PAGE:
Why soybeans are like The Emperor’s New Clothes

Why soybeans are like The Emperor’s New Clothes

Technical traders and computers rule volatile markets. (Audio report)

Big gains in the soybean market Monday left some observers scratching their heads. Sure, hot dry weather threatens production in Argentina, but that story isn’t new. One explanation for market behavior recently points to price charts. While daily trading ranges were big, futures moved in fairly orderly trading channels both up, and down, with advances and declines turning on targets followed by technical traders. While there’s nothing proven about these systems, they’re widely watched, even by traders who base decisions on supply and demand. The patterns seem to work until someone says, “The Emperor has no clothes on.”

Knorr discusses overnight market moves with Pam Jahnke, Wisconsin Farm Report, and you can listen using the audio tool below.

Senior Editor Bryce Knorr first joined Farm Futures Magazine in 1987. In addition to analyzing and writing about the commodity markets, he is a former futures introducing broker and is a registered Commodity Trading Advisor. He conducts Farm Futures exclusive surveys on acreage, production and management issues and is one of the analysts regularly contracted by business wire services before major USDA crop reports. Besides the Morning Call on www.FarmFutures.com he writes weekly reviews for corn, soybeans, and wheat that include selling price targets, charts and seasonal trends. His other weekly reviews on basis, energy, fertilizer and financial markets and feature price forecasts for key crop inputs. A journalist with 38 years of experience, he received the Master Writers Award from the American Agricultural Editors Association. And you can follow Farm Futures throughout the day on Twitter at www.twitter.com/farmfutures, and be sure to like or follow the new Farm Futures Facebook page.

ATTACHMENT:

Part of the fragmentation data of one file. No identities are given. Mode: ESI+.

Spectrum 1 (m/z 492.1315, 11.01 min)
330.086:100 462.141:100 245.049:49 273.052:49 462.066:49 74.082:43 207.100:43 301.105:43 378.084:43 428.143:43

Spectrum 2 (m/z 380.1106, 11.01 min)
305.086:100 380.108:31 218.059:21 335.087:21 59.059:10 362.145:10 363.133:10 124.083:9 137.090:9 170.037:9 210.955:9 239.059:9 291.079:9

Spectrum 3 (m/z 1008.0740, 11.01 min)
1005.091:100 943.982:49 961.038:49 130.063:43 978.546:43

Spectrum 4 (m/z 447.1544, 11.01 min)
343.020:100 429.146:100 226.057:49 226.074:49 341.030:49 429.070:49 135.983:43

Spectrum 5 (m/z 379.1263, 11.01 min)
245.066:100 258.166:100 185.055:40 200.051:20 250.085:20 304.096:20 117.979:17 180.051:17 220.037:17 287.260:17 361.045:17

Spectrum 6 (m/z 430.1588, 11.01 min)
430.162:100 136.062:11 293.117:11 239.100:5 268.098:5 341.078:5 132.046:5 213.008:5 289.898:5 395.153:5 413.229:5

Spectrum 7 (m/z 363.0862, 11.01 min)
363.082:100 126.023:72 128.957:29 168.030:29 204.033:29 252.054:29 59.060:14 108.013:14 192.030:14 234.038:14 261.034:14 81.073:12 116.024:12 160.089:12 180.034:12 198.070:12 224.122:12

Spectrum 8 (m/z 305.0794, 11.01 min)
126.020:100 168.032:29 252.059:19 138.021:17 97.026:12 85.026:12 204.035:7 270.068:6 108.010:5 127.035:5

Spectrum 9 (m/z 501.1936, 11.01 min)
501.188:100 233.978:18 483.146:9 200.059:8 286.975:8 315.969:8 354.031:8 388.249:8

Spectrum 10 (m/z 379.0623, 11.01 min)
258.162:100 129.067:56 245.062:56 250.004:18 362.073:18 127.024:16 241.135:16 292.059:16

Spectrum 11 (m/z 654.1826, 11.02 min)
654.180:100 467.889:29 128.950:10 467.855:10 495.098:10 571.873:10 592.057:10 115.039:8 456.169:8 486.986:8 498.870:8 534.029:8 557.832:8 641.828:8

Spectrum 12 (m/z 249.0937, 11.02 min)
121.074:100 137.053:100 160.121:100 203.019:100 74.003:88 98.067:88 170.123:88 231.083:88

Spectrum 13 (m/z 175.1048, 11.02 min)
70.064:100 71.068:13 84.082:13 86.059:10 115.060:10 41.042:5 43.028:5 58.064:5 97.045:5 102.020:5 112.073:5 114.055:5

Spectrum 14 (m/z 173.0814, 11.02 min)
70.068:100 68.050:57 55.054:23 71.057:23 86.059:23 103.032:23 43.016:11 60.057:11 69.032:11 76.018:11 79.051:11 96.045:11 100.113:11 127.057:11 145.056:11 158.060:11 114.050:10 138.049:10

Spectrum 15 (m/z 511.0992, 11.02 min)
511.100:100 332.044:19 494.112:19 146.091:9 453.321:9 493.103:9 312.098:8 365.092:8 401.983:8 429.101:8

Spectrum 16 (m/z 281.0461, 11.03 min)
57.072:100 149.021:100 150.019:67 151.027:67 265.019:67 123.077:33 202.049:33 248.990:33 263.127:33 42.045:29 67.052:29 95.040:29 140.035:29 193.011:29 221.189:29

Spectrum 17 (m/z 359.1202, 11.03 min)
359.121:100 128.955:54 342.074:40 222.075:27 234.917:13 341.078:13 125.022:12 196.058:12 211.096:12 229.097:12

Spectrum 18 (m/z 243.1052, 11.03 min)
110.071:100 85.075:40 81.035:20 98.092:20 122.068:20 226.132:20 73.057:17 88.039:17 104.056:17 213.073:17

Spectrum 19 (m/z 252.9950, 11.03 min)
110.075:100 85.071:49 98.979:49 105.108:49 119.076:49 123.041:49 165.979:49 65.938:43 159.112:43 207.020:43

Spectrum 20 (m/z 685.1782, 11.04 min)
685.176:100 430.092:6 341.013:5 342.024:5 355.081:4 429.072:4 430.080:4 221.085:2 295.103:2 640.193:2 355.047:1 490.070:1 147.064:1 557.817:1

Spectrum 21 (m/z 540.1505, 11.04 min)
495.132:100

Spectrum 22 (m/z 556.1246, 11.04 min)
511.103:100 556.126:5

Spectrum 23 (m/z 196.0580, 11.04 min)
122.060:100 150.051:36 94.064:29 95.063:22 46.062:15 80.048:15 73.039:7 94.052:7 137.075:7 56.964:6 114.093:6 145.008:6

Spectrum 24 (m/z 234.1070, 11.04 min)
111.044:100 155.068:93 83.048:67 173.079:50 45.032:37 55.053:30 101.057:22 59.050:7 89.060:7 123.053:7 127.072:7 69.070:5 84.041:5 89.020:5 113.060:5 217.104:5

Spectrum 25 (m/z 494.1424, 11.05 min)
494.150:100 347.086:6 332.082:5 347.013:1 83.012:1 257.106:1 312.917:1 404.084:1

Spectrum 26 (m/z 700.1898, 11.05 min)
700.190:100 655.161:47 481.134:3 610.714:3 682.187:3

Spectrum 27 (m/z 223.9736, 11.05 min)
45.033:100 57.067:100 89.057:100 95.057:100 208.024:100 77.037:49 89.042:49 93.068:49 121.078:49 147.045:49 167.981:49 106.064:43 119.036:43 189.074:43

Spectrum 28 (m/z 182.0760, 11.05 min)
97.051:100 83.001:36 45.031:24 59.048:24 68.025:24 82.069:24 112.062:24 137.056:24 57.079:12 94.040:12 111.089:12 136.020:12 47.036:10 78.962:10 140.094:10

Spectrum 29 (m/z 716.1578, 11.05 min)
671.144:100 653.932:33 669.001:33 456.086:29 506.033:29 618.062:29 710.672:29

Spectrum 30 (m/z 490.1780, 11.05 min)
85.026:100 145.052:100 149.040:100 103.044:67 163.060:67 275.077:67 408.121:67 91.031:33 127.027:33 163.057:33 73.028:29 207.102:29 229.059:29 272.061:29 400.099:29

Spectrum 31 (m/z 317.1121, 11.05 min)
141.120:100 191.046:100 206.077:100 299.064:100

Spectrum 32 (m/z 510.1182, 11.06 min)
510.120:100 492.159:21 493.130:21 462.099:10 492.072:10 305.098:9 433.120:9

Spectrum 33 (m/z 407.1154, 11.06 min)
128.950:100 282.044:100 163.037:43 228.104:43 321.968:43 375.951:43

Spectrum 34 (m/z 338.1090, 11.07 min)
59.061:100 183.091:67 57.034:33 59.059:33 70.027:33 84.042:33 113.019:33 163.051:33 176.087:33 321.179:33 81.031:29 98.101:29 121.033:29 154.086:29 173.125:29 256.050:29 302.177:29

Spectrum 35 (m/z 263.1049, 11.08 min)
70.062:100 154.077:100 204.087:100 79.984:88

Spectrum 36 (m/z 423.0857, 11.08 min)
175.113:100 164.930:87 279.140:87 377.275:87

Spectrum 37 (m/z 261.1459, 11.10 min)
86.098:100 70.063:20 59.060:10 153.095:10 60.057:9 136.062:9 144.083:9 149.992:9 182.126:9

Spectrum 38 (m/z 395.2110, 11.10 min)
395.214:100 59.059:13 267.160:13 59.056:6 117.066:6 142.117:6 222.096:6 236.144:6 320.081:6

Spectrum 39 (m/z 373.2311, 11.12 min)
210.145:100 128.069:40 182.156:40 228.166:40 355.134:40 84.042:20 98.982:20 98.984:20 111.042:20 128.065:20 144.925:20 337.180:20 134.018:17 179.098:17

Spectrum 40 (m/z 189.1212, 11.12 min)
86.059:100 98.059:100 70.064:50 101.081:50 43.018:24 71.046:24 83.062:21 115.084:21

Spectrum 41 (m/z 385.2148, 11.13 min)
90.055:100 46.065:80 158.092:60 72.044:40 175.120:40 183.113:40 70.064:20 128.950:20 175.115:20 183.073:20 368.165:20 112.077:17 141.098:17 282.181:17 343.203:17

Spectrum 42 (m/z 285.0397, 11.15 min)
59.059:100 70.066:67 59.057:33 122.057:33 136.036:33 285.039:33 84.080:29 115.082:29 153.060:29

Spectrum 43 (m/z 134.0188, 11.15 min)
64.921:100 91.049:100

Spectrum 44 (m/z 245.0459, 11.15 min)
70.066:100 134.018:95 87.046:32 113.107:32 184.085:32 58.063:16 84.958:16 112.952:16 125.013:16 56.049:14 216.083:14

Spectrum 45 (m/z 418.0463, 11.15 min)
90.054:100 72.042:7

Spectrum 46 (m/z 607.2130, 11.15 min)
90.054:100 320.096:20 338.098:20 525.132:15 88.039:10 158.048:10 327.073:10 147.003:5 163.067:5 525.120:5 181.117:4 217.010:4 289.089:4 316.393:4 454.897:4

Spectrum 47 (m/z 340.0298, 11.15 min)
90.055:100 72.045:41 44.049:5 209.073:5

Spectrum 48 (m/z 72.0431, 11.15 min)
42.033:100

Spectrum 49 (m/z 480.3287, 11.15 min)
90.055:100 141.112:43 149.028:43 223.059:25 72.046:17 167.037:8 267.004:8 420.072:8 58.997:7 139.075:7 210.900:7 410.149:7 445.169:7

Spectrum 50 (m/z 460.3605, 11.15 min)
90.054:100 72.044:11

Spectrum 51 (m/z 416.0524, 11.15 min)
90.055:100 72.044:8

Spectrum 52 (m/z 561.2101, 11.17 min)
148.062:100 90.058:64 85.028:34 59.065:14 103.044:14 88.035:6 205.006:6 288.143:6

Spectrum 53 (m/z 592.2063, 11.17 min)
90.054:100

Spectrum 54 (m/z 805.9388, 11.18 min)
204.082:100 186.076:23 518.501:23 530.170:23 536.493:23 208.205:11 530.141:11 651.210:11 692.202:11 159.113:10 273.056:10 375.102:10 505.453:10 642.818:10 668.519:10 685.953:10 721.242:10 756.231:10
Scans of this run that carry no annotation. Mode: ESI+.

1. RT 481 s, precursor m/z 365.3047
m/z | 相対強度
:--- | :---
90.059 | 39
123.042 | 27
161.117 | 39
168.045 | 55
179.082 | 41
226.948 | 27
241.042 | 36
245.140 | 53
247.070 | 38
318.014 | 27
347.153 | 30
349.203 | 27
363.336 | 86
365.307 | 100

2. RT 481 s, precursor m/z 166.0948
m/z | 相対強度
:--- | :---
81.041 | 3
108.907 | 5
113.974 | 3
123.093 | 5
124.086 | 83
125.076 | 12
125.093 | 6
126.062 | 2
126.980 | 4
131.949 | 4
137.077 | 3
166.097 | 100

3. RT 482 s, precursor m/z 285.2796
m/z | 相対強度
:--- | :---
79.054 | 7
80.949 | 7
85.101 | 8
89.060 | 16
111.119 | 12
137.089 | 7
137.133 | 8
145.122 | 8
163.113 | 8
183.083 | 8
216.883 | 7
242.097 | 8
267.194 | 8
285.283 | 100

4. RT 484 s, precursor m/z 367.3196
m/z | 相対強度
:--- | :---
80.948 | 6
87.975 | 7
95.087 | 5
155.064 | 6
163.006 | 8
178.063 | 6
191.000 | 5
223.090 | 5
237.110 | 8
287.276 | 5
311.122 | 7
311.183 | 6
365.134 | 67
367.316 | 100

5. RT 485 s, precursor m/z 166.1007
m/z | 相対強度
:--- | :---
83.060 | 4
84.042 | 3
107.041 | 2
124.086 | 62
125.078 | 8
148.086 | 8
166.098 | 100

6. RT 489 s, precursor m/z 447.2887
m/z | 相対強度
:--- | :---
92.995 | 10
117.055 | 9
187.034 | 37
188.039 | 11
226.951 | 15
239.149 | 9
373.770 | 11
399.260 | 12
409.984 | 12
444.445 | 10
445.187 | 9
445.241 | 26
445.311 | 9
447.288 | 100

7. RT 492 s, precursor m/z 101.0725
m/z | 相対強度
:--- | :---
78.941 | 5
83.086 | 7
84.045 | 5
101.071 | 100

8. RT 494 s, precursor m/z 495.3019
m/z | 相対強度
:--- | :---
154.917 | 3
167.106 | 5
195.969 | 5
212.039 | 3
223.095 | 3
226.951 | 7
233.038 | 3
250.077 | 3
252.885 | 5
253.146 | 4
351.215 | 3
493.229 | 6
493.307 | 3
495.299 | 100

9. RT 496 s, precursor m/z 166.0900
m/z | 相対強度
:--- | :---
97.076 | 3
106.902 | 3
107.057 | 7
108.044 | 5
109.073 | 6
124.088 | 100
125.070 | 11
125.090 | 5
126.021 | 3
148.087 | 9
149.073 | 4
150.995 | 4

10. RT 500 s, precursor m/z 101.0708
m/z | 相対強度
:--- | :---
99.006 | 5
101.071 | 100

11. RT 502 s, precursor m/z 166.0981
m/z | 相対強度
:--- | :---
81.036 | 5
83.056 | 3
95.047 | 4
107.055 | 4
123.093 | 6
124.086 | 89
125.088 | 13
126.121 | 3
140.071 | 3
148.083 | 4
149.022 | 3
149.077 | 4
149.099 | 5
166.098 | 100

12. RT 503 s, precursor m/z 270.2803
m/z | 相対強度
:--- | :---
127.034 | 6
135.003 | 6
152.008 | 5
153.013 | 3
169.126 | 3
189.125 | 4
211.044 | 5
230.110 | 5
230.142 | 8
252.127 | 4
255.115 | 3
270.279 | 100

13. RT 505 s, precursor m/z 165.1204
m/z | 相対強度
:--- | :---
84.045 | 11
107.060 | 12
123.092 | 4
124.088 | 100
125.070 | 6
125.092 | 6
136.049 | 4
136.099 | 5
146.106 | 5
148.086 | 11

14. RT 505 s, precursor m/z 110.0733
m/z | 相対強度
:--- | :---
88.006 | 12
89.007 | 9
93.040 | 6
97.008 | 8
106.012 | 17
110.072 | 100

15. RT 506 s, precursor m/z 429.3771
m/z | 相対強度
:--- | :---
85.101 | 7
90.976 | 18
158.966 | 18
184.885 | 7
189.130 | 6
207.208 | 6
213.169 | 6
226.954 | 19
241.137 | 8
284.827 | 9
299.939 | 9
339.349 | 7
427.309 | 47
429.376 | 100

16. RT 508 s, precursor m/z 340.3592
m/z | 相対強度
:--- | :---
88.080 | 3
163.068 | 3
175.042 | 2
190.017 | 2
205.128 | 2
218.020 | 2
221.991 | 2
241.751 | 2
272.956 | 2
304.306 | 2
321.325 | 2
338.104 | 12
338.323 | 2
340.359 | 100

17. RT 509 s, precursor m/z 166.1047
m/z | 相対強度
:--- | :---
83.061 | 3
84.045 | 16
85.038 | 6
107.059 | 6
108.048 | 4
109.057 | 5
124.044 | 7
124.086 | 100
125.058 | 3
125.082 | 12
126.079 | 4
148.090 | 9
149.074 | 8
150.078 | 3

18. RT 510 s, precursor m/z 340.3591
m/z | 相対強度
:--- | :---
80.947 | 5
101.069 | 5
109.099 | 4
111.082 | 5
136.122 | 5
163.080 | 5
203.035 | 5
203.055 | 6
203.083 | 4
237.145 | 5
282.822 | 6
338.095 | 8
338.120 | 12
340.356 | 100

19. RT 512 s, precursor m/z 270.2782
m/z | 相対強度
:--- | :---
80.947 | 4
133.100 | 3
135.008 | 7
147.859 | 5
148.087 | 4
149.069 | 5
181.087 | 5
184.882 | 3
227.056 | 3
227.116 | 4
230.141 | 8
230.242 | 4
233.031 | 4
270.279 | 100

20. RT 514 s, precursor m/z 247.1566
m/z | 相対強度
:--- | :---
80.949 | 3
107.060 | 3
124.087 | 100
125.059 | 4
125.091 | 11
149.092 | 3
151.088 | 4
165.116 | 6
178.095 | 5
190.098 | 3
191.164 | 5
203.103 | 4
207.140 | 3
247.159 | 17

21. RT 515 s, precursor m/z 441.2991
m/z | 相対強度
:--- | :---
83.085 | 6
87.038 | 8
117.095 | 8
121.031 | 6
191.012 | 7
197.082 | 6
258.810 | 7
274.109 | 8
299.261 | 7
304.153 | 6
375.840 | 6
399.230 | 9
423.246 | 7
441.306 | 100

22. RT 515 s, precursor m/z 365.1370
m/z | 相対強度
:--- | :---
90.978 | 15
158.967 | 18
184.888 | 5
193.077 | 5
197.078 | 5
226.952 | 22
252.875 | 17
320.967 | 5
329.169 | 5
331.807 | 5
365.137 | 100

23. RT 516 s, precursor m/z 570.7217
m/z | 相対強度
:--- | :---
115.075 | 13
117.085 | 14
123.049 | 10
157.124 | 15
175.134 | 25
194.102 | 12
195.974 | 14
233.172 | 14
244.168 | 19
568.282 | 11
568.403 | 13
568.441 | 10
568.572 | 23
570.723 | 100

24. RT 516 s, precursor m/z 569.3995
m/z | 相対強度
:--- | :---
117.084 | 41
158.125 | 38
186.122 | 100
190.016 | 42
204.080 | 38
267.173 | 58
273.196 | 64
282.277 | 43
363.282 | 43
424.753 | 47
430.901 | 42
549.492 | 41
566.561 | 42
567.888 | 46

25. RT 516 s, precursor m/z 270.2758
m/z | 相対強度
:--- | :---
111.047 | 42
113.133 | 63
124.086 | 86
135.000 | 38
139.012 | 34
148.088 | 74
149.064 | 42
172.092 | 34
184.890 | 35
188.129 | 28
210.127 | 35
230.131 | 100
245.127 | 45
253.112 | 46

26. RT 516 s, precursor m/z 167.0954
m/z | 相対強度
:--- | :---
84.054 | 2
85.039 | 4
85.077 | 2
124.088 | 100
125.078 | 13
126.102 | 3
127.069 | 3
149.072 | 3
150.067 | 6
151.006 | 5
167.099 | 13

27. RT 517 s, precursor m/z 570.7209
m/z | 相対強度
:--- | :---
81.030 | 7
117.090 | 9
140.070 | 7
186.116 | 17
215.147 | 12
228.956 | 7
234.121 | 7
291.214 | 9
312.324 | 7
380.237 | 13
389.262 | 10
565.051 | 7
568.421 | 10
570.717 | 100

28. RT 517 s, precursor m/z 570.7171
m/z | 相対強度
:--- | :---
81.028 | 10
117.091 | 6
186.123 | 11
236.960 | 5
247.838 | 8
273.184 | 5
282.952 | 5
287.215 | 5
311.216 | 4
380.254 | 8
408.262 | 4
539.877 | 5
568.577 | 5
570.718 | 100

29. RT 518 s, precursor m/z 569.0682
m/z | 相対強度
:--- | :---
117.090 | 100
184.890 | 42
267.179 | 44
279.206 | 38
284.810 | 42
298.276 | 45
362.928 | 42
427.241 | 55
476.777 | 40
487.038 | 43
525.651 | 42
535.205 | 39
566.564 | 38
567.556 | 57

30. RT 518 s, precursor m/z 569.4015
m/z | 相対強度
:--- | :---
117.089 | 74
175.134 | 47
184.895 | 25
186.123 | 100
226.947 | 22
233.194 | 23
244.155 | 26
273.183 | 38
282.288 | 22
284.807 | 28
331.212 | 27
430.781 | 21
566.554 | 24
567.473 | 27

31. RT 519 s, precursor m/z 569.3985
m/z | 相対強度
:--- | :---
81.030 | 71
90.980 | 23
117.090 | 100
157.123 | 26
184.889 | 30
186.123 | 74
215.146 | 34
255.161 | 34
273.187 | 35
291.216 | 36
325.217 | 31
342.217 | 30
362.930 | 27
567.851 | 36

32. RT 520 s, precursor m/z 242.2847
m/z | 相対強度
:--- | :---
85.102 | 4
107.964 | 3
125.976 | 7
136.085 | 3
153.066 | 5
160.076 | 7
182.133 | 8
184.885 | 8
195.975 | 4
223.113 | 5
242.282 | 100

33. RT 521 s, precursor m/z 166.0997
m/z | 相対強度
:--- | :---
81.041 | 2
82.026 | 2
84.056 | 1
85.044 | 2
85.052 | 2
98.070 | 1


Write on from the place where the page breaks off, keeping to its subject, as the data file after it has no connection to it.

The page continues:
Pam Jahnke is Farm Director of the Wisconsin Farm Report that is carried on 16 stations in Wisconsin.  Known as the "Fabulous Farm Babe" Pam studied broadcast journalism and broad area agriculture at the University of Wisconsin - River Falls. After college, Pam moved into her chosen field, doing farm broadcasting, radio and television, from Green Bay to Eau Claire, WI - and she's never looked back.  Pam often says she feels like farm broadcasting and communicating on behalf of food producers is exactly what she was made for. Pam has been named "Friend of Agriculture" by the Wisconsin Department of Agriculture for her assistance in raising awareness of the "Harvest of Hope" program. She has also served as president of the National Association of Farm Broadcasting.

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